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The New Orleans Jazz & Heritage Foundation is a non-profit organization with a mission to promote, preserve, perpetuate and encourage the music, culture and heritage of communities in Louisiana through festivals, programs and other cultural, educational, civic and economic activities.

The New Orleans Jazz & Heritage Center will provide a space for the Foundation to carry out its mission. First and foremost, the building will be a permanent campus for the Don “Moose” Jamison Heritage School of Music, a free music education program started in 1990 to offset the dwindling support for arts education in schools. The unoccupied building will be renovated to hold seven classrooms designed to correspond to the seven instrument areas taught at the Heritage School: voice, bass, brass, woodwinds, piano, percussion and guitar. The back half of the building will be transformed into a 200-seat performance hall. Situated on the dividing line between the French Quarter and the Tremé, the Jazz & Heritage Center will attract tourists and locals alike to its year-round activities and events.

ArtPlace recently spoke with Jazz & Heritage Foundation Executive Director Don Marshall to discuss the project.

ArtPlace: Have you gained any political traction with your efforts? If so, with whom and how did you do it?

Marshall: A large part of our political traction comes from the support that we receive from our project’s stakeholders. We’ve reached out to members of our state legislature – representative Helena Moreno and senator Edwin R. Murray in particular – with the backing of the local community, which is a powerful bargaining chip. A major piece of community support is gathering input and opinions from all community members – making sure they have a voice in the project’s development.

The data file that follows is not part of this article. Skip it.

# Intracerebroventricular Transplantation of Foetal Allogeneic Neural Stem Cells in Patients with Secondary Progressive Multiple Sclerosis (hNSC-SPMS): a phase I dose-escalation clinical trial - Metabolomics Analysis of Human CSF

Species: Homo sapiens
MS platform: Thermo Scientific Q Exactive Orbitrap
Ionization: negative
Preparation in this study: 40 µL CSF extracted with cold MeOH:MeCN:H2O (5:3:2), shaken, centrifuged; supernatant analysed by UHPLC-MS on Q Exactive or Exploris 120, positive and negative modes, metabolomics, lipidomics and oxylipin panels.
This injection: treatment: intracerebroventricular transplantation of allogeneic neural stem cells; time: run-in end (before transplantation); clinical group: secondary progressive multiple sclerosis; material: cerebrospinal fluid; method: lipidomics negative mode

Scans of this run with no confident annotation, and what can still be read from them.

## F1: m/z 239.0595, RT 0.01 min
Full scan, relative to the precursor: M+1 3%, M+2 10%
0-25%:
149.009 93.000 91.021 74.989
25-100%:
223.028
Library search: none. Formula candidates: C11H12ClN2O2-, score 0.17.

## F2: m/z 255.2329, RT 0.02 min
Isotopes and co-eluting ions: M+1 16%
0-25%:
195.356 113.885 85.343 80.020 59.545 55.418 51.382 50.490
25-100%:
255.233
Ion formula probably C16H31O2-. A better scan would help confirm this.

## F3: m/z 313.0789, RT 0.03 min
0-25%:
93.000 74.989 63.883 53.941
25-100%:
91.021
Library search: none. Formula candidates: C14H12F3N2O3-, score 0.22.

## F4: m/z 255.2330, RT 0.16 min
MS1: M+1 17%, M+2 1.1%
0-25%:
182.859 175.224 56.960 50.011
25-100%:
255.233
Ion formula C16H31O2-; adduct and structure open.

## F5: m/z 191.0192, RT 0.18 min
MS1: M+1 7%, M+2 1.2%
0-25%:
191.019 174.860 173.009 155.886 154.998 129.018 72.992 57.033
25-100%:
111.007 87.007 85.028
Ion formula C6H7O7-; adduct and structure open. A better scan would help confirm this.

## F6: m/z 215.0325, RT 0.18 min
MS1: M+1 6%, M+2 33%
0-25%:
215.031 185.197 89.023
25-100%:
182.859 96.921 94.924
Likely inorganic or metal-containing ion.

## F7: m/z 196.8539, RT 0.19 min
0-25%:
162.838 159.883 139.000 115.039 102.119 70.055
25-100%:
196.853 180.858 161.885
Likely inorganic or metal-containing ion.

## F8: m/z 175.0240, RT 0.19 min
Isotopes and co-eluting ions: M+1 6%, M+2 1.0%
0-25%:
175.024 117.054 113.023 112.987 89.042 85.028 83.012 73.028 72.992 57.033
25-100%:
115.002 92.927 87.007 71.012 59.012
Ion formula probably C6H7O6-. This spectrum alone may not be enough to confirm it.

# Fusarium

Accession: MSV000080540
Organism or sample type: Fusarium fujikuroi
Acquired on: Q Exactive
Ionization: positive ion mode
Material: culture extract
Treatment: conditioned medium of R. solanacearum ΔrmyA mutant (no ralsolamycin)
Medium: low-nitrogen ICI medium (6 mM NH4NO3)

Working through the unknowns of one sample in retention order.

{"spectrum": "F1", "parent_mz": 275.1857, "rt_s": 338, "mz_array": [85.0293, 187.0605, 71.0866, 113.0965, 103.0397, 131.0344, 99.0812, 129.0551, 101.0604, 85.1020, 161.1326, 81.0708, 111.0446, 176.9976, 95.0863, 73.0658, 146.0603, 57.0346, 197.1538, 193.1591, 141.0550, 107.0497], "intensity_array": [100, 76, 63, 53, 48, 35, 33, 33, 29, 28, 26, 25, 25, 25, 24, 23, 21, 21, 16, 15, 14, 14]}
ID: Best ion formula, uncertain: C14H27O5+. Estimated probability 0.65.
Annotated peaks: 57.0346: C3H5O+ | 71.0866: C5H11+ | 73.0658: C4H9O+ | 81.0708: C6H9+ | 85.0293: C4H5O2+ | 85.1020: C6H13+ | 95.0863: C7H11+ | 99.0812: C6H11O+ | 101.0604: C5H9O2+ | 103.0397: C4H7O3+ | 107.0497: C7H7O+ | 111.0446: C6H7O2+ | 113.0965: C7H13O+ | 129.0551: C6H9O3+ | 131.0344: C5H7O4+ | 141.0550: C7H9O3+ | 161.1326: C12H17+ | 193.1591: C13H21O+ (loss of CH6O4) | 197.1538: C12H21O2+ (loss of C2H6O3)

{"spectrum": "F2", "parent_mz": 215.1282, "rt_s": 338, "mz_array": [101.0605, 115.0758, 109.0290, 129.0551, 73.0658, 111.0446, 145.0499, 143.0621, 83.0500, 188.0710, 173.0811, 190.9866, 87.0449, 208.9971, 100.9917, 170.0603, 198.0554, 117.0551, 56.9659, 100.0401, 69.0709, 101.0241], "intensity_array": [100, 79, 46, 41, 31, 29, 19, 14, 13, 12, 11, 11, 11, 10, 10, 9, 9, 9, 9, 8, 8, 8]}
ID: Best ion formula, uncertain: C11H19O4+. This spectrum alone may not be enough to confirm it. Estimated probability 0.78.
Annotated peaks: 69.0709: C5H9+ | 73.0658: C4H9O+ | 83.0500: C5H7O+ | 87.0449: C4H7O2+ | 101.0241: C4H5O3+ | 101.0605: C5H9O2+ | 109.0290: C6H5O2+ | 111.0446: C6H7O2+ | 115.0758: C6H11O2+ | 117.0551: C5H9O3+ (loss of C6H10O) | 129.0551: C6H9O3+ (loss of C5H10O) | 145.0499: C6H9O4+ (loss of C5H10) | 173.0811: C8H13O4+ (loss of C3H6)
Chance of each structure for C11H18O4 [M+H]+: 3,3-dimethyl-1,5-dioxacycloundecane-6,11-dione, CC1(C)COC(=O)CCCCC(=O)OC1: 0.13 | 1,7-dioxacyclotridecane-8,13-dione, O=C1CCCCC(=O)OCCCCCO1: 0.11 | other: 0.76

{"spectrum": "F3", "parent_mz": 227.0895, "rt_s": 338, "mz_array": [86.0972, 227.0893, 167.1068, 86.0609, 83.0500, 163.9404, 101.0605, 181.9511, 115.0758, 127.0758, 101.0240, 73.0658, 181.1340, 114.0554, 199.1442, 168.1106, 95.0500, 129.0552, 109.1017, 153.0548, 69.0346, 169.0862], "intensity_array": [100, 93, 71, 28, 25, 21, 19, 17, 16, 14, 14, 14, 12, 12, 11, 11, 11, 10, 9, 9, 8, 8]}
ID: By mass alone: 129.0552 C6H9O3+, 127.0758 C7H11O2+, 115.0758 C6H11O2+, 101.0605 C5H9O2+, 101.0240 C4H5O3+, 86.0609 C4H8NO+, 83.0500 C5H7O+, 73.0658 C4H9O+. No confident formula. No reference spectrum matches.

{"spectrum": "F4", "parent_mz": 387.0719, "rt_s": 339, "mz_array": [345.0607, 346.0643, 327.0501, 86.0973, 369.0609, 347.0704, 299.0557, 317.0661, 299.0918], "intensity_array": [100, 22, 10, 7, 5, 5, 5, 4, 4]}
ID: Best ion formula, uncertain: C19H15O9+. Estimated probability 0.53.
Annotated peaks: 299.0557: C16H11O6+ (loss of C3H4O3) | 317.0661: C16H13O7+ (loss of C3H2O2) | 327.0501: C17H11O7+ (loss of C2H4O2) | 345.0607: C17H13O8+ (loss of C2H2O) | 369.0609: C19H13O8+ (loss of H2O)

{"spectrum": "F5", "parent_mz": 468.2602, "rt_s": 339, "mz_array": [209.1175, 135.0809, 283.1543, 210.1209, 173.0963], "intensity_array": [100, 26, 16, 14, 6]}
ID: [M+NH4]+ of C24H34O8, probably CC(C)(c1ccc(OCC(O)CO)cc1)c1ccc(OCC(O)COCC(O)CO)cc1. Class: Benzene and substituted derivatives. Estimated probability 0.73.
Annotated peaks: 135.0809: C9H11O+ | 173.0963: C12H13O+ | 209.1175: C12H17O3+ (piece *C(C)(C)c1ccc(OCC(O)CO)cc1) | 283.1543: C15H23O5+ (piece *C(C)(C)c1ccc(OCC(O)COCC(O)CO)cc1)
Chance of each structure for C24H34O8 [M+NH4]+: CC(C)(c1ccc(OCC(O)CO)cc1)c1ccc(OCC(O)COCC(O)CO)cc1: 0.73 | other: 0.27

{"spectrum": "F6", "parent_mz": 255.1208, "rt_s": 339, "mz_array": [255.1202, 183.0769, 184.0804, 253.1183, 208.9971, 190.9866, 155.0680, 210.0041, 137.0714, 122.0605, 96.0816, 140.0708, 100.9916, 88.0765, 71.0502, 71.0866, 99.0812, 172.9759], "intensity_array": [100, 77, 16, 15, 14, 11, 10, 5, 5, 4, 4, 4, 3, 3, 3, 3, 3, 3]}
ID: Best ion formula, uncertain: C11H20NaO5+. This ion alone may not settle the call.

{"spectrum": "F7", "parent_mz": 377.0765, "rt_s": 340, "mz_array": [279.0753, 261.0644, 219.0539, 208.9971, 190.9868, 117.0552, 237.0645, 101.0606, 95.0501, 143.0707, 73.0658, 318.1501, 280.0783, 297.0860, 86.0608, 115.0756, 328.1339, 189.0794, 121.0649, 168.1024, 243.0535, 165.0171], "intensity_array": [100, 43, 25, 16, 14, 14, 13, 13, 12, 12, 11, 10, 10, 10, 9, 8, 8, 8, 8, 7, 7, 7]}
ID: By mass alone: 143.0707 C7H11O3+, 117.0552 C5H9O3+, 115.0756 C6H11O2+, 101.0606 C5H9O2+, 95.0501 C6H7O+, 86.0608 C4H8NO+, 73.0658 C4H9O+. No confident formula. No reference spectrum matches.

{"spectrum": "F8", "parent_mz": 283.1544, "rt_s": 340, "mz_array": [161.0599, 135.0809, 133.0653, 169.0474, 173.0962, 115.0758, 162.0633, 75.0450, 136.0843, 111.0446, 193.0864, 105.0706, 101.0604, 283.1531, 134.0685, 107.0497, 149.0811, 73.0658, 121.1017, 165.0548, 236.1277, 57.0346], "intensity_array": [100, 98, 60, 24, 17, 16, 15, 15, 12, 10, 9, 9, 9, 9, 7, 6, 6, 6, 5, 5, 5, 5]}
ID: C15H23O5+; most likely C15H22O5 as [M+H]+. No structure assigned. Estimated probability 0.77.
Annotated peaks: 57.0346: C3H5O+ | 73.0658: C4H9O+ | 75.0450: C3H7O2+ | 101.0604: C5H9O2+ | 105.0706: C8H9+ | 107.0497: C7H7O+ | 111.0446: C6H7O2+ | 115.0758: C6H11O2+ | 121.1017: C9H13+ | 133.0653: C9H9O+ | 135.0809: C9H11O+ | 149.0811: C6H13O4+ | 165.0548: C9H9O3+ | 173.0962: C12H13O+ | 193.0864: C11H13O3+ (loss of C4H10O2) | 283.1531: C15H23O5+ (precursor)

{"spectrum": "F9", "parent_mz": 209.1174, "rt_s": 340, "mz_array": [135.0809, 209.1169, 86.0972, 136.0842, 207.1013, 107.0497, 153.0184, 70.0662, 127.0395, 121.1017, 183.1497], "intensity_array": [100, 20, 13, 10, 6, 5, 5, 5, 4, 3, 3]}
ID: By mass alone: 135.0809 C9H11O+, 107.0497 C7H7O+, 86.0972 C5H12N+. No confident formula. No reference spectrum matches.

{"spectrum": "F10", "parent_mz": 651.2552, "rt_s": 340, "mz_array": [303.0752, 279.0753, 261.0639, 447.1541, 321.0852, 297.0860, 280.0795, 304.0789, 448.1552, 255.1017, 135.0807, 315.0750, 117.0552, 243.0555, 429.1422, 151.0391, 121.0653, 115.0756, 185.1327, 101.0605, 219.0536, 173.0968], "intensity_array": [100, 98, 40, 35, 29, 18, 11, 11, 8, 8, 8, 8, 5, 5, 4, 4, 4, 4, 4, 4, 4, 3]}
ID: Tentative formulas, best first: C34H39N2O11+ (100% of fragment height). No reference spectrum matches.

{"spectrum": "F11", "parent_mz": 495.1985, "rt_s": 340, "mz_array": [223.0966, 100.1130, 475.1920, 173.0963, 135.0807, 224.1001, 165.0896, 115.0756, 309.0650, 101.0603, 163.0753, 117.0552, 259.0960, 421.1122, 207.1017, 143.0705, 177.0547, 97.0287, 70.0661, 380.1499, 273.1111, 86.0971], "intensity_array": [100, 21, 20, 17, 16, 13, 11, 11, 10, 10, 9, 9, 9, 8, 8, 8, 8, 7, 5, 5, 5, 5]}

To that end, we recently held our annual Tom Dent Congo Square Symposium, a day-long event that explores a topic relevant to New Orleanians. This year’s topic was the Tremé neighborhood, which is home to our offices and to the future Jazz & Heritage Center. The symposium was titled “Treme 411: The Future of Our Historic Neighborhood.” Panelists came from a rich variety of backgrounds. We had academics, community leaders, architects and city planners, business owners, politicians from the local and Federal level, and, of course, artists. The repeated theme of the symposium was “nothing about us, is for us, without us,” a line introduced by activist and businessman Jacques Morial. That line points to the importance of having a strong community voice in urban planning.

We had a question and answer session following each panel, which allowed the public to interact with the ideas put forth by our panelists. Shaka Zulu, a Mardi Gras Indian and member of the Yellow Pocahontas tribe, asked city official William Gilchrist about the implementation of permit fees for marching groups. Gilchrist assured him that the fees would not be put into place without first gathering input from the city’s cultural tradition bearers, who make up the majority of marching groups in New Orleans.

Moments like these helped give the city’s artists a chance to shape the places where they live and perform. Furthermore, the symposium helps us connect with people who can lend us the support we need to approach our politicians. With the support of Moreno and Murray, we are pleased to report that we have been approved for a $75,000 capital outlay grant from the State of Louisiana.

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